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Articles ❱❱ What to do after you submit your UCAS application

What to do after you submit your UCAS application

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Many students spend weeks on their UCAS application, and all of that research and hard work can make you feel deflated after you submit it. If you are feeling unsure on what to do after you submit your UCAS application, there are many things you can now do to keep that motivation alive.

Firstly, the most significant thing you can do to help you make your decision on what university to study at is to attend as many open days as you can. Even if you have already visited a university, visiting another time will help you make up your mind. It is okay to only be able to go to an open day after you have picked an institution as a choice on your application. Once you are at the university you can ask staff and current students any questions you might have about the course, administration process, accommodation and student loans to ensure you have all the information you need.

Another important thing you need to do until your last exam is to study! A lot of students forget how vital this part of the process it is! Universities will offer you (unconditionally and conditionally) a place on their course, and you need to get the grades to be able to accept that spot. The application is the first step, but revising and achieving your predicted grades is what is going to get you where you want to be this time next year.

The months that follow the deadline is an opportunity to evaluate your choices and guarantee that they’re right for you. Sometimes you can make hasty decisions or begin to feel differently – maybe an open day changed your mind? If this does happen you can change one of your courses or maybe begin to favour another university over the other. You should be constantly thinking and researching your university so you know everything you need to about them.

Another helpful thing to do is to follow all the universities and student unions that you have applied for on social media – such as, Facebook and Twitter, and look at their website regularly. Keeping up to date with the university news will give you an idea of what happens at the campus whilst you’re studying there – you can even have a look at societies and clubs that you might be interested in signing up to!

University Compare knows that studying offers more than a degree and we encourage joining societies, activities, clubs and to get fully involved into student life as much as you can whilst you get your degree! Look at the local town and what you can do during your time as a student, as each town, city and university has so much to offer. It really is a life experience to sink your teeth into.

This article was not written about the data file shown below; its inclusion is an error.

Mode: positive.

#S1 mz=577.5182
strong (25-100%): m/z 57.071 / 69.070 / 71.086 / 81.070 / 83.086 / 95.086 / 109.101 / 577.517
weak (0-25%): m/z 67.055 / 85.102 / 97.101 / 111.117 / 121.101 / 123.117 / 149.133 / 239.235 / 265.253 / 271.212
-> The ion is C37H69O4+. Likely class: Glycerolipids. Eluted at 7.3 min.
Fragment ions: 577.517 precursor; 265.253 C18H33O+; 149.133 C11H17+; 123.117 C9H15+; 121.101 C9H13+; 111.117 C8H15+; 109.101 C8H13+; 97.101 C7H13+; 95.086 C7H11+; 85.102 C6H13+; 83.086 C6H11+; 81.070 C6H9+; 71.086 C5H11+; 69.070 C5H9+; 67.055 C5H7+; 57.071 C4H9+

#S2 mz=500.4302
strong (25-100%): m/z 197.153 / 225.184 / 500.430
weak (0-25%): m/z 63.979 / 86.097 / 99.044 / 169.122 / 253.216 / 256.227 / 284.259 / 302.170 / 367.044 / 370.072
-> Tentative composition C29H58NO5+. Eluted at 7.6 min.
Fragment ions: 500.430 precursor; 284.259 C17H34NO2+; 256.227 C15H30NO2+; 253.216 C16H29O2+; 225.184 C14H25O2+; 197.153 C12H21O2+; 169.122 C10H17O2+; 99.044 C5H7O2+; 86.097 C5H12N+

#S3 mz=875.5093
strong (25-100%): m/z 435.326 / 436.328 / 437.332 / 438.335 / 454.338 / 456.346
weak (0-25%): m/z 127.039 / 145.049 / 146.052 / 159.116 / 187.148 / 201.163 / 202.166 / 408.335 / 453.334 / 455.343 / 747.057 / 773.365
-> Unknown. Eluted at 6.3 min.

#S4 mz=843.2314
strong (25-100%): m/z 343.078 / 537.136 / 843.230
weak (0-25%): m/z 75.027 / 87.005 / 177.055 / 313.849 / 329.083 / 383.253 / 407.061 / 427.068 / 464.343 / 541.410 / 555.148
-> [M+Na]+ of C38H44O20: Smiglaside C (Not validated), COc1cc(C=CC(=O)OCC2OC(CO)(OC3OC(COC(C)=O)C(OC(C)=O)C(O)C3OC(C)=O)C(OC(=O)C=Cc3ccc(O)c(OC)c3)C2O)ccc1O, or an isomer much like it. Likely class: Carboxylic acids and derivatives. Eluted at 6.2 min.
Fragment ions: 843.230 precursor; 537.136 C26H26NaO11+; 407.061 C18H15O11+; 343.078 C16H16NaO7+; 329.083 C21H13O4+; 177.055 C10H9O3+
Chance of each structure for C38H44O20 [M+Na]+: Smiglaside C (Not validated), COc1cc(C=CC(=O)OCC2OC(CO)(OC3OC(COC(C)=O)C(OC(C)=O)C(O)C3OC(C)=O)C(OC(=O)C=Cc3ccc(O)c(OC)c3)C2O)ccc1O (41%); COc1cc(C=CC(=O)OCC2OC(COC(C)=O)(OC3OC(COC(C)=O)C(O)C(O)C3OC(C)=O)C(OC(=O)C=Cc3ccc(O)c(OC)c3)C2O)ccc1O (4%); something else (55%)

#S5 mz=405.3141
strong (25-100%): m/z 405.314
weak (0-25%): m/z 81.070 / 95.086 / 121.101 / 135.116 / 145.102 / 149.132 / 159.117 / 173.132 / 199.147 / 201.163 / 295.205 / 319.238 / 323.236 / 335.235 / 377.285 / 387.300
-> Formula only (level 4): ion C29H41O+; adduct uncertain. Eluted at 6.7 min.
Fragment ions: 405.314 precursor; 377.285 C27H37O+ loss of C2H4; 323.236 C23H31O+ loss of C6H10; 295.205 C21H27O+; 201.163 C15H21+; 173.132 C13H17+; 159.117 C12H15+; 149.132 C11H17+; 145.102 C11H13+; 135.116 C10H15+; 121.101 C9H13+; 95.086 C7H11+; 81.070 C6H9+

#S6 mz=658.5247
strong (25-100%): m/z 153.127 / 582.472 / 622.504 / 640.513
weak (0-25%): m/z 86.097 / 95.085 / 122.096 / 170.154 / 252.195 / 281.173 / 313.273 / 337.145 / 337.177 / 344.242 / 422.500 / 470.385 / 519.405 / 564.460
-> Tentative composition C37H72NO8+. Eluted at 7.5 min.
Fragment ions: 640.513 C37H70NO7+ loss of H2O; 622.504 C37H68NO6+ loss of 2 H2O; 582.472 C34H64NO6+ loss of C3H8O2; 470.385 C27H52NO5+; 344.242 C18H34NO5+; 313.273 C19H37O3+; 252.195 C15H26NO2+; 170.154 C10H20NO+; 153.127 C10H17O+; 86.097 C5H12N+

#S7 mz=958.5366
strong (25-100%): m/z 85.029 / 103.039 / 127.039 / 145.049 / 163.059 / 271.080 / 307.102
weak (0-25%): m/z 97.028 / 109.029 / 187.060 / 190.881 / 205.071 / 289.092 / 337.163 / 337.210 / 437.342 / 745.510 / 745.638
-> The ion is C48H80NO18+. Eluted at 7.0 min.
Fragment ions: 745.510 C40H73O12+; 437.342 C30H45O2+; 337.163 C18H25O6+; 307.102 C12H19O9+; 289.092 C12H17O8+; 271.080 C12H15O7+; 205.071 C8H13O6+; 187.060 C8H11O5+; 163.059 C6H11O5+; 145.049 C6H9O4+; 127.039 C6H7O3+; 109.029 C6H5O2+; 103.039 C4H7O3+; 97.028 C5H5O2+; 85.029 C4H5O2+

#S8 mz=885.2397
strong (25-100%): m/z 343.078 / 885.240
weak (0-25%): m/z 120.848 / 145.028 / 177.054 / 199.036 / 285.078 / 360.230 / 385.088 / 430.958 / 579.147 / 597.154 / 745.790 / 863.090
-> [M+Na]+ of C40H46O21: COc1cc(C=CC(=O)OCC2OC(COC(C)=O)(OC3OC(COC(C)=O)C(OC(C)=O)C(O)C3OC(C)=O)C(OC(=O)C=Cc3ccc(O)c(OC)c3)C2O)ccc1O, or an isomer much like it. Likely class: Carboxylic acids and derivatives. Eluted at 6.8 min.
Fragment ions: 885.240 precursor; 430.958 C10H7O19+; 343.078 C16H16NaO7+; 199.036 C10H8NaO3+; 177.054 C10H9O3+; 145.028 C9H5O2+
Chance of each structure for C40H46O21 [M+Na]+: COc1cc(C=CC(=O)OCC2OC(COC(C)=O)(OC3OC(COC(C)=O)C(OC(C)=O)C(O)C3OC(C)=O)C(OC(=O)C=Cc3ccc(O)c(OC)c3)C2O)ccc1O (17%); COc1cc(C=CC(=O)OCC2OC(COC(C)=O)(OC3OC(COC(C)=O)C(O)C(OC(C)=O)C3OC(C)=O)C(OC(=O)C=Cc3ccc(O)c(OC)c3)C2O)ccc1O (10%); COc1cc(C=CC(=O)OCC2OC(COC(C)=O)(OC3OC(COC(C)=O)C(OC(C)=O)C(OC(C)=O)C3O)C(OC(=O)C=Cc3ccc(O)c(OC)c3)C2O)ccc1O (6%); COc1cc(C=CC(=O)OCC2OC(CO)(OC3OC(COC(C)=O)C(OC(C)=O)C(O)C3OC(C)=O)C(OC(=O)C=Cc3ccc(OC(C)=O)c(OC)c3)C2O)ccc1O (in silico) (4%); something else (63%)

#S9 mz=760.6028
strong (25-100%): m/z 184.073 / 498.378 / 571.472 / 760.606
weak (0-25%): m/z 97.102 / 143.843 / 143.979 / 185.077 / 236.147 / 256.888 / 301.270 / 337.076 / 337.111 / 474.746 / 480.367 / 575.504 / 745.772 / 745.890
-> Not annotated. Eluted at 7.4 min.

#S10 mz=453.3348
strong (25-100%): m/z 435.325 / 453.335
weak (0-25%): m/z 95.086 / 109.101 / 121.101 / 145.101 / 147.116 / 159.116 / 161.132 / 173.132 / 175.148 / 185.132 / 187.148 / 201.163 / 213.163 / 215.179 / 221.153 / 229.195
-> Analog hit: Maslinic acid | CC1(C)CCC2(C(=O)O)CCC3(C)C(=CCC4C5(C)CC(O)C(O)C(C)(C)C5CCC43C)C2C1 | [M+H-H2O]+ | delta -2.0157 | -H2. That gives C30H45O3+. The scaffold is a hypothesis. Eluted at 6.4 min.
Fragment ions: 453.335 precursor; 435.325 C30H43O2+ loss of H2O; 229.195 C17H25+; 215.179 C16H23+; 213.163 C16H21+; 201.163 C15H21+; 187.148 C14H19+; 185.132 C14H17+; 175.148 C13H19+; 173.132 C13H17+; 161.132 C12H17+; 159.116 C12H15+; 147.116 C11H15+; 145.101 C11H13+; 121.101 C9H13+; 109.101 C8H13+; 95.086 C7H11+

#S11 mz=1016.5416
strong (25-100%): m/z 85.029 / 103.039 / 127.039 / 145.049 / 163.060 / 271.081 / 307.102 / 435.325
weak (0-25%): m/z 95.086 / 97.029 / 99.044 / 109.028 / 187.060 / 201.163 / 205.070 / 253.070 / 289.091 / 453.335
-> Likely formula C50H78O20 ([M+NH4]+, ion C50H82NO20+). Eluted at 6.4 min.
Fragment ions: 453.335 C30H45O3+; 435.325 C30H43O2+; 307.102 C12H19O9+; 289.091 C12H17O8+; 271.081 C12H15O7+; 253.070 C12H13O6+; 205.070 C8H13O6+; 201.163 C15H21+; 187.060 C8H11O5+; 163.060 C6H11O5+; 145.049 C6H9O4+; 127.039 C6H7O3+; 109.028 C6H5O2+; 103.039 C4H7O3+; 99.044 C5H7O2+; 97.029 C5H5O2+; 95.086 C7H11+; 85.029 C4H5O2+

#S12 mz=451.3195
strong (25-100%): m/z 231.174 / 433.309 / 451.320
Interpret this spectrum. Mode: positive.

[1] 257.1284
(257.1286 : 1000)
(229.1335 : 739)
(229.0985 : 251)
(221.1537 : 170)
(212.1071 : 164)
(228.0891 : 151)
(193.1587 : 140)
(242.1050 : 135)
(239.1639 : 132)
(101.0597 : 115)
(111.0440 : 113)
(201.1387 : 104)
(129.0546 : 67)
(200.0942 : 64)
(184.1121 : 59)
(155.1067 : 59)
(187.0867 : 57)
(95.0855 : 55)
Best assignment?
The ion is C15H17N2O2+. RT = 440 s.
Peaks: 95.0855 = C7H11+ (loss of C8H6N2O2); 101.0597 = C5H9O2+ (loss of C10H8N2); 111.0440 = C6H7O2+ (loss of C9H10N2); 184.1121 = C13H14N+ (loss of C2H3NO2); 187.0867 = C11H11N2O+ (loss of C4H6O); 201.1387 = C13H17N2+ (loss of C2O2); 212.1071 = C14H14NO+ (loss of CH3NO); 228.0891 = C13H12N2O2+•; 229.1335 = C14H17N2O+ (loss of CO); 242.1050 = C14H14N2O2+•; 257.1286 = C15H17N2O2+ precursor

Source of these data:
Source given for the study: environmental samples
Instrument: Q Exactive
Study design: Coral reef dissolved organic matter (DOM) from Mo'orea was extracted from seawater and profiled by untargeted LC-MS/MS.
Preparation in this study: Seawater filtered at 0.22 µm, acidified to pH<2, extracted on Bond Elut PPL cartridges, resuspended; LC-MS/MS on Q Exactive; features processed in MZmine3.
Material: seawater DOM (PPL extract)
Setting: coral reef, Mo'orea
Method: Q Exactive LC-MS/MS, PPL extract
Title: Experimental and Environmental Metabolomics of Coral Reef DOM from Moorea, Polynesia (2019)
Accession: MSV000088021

If you do find that you have messed up your UCAS application or you changed your mind there are a few options you can take. Firstly, if you have changed your mind about a university or course you can alter your choices on UCAS Track within seven days of receiving the welcome email from UCAS. If you want to change the course after this date but stay at the same institution you’ll have to contact them directly instead of UCAS. If the university allows you to change then they’ll let UCAS know, and if you have already been offered a place/accepted, then UCAS will automatically change this as well. If you want to defer your entry or application for a year then, again, you need to contact the university and then if it is approved will change on your application. However, you can’t swap a choice after the end of June, if you do then it will automatically be submitted to the late vacancies and you’ll have to wait to see if there is a place or go through Clearing.

There is the opportunity to add more choices if you didn’t use up all five in your original application. You must do this if you haven’t received any offers or accepted/declined any from a university. If you only originally applied to one university then you’ll have to pay the full fee for all choices to add extra courses onto UCAS Track. If you have used all five choices you might be able to alter your choices through UCAS Track if you have received offers from all universities, and haven’t accepted or declined all the offers you received. UCAS Extra is open from February 25th 2014.

Lastly, with all this hard work and research you have been doing, what is the university doing with your UCAS application? The university will process your details and upload all of the information you’ve provided. They’ll also spend some time looking at your personal statement – even checking to see if you’ve copied and pasted from any other students or from the internet (remember, it isn’t worth it!). The university will look at your already obtained and predicted qualifications against the course you wish to take and your personal statement to make a decision.

Each university has it’s own process of dealing with applicants, and each case is different to the next one. There is no need to worry if your friend is already getting offers – even from the same university or course! – because they can’t process them all at once! Sit patiently because a university will get back to you! In the mean time you can attend your open days, research your universities and revise to make sure you pass those exams!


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